General Motors Corp. v. Simmons, 16705

CourtCourt of Appeals of Texas. Court of Civil Appeals of Texas
Citation545 S.W.2d 502
Docket NumberNo. 16705,16705
PartiesGENERAL MOTORS CORPORATION, Appellant, v. Curtis Lee SIMMONS et al., Appellees. (1st Dist.)
Decision Date24 November 1976

Page 502

545 S.W.2d 502
Curtis Lee SIMMONS et al., Appellees.
No. 16705.
Court of Civil Appeals of Texas,
Houston (1st Dist.).
Nov. 24, 1976.
Rehearing Denied Jan. 13, 1977.

Page 505

Harry M. Reasoner, Eleanor Swift Glass, Alan Schulman, Francis E. McGovern, II, Houston, Vinson, Elkins, Searls, Connally & Smith, Houston, of counsel, Gus M. Hodges, Austin, of counsel, Frazer F. Hilder, Thomas W. Watkins, Diane L. Kaye, Detroit, Mich., of counsel, for appellant.

Joseph D. Jamail, S. Gus Kolius, Houston, for appellee Curtis Lee Simmons.

Finis E. Cowan, Houston, Baker & Botts, Houston, of counsel, for appellees Hestle Andrew Johnston and Feld Truck Leasing Corp.

COLEMAN, Chief Justice.

This is a suit for damages for injuries received in an automobile collision. The plaintiffs sued the driver of the other vehicle and its owner alleging negligence and proximate cause, and General Motors Corporation alleging negligence per se and products liability . Questions involving indemnity and contribution are presented. The case was tried to a jury and based on the verdict a judgment for the sum of $1,000,000.00 was awarded to the plaintiff and against the defendant General Motors Corporation. The judgment denied General Motors relief on its cross-action for indemnity or contribution. General Motors has properly perfected its appeal. The judgment is reformed and as reformed is affirmed.

The plaintiff Curtis Lee Simmons was involved in an intersectional collision while

Page 506

driving a 1962 model Chevrolet Impala. Simmons' car was struck at the left front door by a truck owned by the defendant Feld Truck Leasing Corporation and operated by the defendant Hestle Andrew Johnston, an employee of Feld. Simmons suffered personal injuries, principally lacerations of his eyes.

Suit was brought by Simmons against both Johnston and Feld alleging several acts of negligence which proximately caused the collision and resulting injuries to Simmons. Subsequently, defendants Feld and Johnston filed a third party action seeking contribution and indemnity against General Motors alleging that the direct and immediate proximate cause of Simmons' injuries was General Motors' use of defective window glass in the left side window of the 1962 Chevrolet Impala. Simmons amended his petition to charge General Motors with negligence and strict liability in the use of the left side window glass. Subsequent amendments by Simmons and the third party plaintiffs Feld and Johnston added allegations of negligence per se premised on Article 6701d, § 136(a), V.A.C.S., other acts of negligence and breach of warranty.

General Motors denied Simmons' and the third party plaintiffs' allegations and asserted that the sole proximate cause of plaintiff Simmons' accident and injuries was the conduct of Johnston and that any damages suffered by Johnston and Feld was proximately caused by Johnston's negligence.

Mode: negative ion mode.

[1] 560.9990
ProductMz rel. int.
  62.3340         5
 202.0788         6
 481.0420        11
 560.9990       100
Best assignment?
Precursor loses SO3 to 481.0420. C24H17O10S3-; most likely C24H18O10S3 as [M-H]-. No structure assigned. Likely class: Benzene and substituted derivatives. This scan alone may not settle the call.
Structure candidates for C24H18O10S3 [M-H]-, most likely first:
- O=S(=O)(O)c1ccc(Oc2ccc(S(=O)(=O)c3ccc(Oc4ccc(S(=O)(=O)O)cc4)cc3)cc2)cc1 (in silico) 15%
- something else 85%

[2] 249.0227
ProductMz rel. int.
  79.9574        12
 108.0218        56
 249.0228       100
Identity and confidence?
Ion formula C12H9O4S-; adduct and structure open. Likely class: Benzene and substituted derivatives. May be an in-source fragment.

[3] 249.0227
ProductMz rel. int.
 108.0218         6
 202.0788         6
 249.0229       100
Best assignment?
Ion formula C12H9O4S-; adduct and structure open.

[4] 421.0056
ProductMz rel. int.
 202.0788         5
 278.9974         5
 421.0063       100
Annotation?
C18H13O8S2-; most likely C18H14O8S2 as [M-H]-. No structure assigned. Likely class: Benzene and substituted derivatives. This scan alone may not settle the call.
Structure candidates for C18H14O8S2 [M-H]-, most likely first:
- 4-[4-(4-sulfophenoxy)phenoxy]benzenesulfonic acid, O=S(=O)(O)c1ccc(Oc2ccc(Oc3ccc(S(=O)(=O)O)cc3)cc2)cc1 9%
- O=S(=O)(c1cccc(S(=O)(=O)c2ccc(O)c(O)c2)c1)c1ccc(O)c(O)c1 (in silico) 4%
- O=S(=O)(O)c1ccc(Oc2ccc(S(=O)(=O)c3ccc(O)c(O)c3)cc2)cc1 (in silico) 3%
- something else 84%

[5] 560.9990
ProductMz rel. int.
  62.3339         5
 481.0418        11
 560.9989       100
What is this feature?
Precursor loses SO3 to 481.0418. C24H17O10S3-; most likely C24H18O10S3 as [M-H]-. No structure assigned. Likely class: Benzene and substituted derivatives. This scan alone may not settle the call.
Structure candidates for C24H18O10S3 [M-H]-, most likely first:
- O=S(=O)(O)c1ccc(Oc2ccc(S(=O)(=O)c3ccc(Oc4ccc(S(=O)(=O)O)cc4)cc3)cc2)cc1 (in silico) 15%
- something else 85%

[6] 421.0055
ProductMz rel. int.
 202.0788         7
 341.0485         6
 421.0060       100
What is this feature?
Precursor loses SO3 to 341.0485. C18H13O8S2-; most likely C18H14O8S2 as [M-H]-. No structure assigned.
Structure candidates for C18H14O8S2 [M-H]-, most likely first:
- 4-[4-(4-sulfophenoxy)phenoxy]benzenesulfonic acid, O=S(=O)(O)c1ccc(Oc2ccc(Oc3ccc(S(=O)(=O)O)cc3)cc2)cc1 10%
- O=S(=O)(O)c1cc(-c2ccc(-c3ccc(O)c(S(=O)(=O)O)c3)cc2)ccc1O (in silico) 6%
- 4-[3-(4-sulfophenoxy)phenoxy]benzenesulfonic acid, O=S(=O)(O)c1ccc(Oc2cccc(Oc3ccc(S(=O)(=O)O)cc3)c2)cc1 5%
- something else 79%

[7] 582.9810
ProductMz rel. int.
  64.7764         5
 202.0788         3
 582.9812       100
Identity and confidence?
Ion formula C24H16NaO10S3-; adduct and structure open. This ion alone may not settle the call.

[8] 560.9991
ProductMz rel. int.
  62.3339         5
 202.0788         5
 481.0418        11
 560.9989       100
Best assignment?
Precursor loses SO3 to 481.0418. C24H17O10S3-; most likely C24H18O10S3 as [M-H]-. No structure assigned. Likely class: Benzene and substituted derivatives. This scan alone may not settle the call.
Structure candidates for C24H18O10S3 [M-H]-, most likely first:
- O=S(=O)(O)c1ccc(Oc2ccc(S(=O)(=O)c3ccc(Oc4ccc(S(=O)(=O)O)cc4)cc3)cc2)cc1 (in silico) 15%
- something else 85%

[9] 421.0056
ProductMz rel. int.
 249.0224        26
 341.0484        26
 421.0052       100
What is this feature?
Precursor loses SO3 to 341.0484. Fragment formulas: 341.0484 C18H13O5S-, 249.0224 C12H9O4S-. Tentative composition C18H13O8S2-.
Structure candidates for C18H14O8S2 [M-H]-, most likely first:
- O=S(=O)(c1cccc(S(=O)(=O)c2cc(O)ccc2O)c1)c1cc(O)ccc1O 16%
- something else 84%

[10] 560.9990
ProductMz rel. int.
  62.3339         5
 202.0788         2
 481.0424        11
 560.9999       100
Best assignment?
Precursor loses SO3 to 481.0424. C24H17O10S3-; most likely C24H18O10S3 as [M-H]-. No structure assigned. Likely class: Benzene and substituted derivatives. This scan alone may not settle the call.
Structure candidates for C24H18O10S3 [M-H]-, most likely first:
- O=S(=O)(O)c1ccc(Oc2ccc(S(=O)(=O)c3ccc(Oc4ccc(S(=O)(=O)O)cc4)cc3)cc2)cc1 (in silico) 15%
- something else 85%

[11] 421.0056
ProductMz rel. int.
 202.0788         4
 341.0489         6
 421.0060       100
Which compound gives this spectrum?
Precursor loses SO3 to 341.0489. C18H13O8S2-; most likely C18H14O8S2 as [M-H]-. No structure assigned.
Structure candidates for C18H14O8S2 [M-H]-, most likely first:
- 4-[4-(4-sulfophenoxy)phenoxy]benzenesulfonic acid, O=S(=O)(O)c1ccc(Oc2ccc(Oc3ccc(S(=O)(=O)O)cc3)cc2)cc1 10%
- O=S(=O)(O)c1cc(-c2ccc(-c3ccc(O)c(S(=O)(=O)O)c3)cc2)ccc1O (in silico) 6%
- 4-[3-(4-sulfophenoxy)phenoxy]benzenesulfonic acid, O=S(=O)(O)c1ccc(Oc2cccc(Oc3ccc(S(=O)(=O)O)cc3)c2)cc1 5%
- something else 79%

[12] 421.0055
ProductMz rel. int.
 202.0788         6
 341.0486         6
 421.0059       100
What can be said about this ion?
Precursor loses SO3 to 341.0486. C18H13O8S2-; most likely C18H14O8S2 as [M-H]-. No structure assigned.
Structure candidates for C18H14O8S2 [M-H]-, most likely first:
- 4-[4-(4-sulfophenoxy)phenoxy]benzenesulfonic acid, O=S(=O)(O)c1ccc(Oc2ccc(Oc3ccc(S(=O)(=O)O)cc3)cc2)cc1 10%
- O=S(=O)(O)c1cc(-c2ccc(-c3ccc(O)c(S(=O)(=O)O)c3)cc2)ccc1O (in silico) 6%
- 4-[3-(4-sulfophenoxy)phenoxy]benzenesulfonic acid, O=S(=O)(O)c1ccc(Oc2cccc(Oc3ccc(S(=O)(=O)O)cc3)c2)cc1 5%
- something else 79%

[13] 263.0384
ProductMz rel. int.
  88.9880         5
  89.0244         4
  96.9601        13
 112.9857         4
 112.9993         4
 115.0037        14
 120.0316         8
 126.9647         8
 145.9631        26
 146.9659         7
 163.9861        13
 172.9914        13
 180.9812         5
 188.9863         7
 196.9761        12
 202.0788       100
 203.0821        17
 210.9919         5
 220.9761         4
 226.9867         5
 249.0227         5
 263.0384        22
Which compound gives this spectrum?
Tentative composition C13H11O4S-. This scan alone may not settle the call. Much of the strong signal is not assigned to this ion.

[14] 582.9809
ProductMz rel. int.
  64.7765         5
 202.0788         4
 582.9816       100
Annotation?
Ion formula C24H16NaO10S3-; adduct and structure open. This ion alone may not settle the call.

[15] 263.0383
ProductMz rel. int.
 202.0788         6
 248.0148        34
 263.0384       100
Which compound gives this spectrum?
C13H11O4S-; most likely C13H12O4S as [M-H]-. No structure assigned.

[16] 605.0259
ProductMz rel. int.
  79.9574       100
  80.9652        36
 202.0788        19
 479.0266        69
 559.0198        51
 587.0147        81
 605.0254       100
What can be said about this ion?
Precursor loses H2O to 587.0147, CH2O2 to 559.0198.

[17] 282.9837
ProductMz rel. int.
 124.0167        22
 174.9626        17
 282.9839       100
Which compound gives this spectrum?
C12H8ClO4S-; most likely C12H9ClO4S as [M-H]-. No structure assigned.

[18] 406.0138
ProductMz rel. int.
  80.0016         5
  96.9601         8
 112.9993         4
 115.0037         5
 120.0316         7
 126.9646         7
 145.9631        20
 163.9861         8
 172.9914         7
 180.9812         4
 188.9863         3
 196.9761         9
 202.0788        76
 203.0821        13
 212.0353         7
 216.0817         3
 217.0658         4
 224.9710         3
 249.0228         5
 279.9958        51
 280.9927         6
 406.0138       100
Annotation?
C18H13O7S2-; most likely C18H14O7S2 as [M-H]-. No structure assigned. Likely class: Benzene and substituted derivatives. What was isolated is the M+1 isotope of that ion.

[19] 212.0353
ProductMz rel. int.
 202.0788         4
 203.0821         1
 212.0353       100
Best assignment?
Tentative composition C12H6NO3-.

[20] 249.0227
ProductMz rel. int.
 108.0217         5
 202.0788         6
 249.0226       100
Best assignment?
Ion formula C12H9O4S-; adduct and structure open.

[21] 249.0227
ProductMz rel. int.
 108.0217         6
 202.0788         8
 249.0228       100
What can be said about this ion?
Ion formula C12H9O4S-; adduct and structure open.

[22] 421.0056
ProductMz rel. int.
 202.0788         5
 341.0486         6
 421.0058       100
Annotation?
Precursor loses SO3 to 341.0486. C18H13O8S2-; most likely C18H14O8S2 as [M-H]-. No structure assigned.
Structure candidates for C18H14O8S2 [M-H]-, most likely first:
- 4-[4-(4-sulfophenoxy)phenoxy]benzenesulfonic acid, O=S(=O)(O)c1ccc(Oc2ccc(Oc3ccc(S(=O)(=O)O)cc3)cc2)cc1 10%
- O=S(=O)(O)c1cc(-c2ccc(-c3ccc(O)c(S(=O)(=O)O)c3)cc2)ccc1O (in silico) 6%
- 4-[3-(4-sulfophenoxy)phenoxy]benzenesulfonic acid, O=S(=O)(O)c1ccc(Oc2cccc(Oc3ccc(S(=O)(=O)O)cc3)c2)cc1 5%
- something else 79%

During the pendency of the suit Simmons entered into a covenant not to sue and an indemnity agreement with defendants Feld and Johnston. For a monetary consideration Simmons covenanted not to sue or seek recovery against Feld and Johnston and also agreed that in the event he was successful in prosecuting his action against General Motors and was paid a money judgment by General Motors, Feld Truck Leasing Corporation would receive from Simmons from the proceeds of such judgment 50% Of each dollar recovered up to a total amount of $200,000.00.

After entering into this agreement Feld and Johnston filed amended pleadings in which they acknowledged the fact that they had entered into the covenant not to sue and into an indemnity agreement and further acknowledged that the accident 'had occurred because Hestle Andrew Johnston, Jr. had disregarded either a red light or a yellow caution signal and that they therefore had a liability to Curtis Lee Simmons for some damages.' The defendants Feld and Johnston further alleged that while they were responsible for the collision in question, the sole proximate cause (as that phrase is defined in law) of the plaintiff's loss of eyesight was the negligence of General Motors Corporation and the failure of General Motors Corporation to produce a non-defective vehicle. General Motors then filed a cross-action against Feld and Johnston seeking indemnity or contribution. The trial court refused to permit General Motors to reveal the existence of the indemnity agreement to the jury.

The jury found that General Motors had placed glass in the left door window of Simmons' automobile which was 'not manufactured, fabricated or treated so as to substantially prevent the glass shattering and flying when broken,' (Substantially in the language of Article 6701d, Sec. 136(c)), and that such failure was a proximate cause and the sole proximate cause of the injury to Simmons' eyes. The jury also found that General Motors had equipped the automobile with glass in the left side window which was defective, and that such defect was a producing cause and the sole producing cause of the injury to Simmons' eyes.

The trial court instructed the jury that the statute of the State of Texas applicable to safety plate glass in motor vehicles at the time the Curtis Simmons vehicle was manufactured and registered in the State of Texas reads as follows:

'Section 136(a). It shall be unlawful after the 1st day of January, 1948, for any person to sell any new motor vehicle nor shall the same be registered in this state, unless the doors, windows and windshields of such vehicle be equipped

Page 507

with safety glass wherever glass is used in doors, windows and windshields.

'(c) The term 'safety glass', as used in this Act shall mean any product composed of glass so manufactured, fabricated or treated as to substantially prevent shattering and flying of the glass when struck or broken.'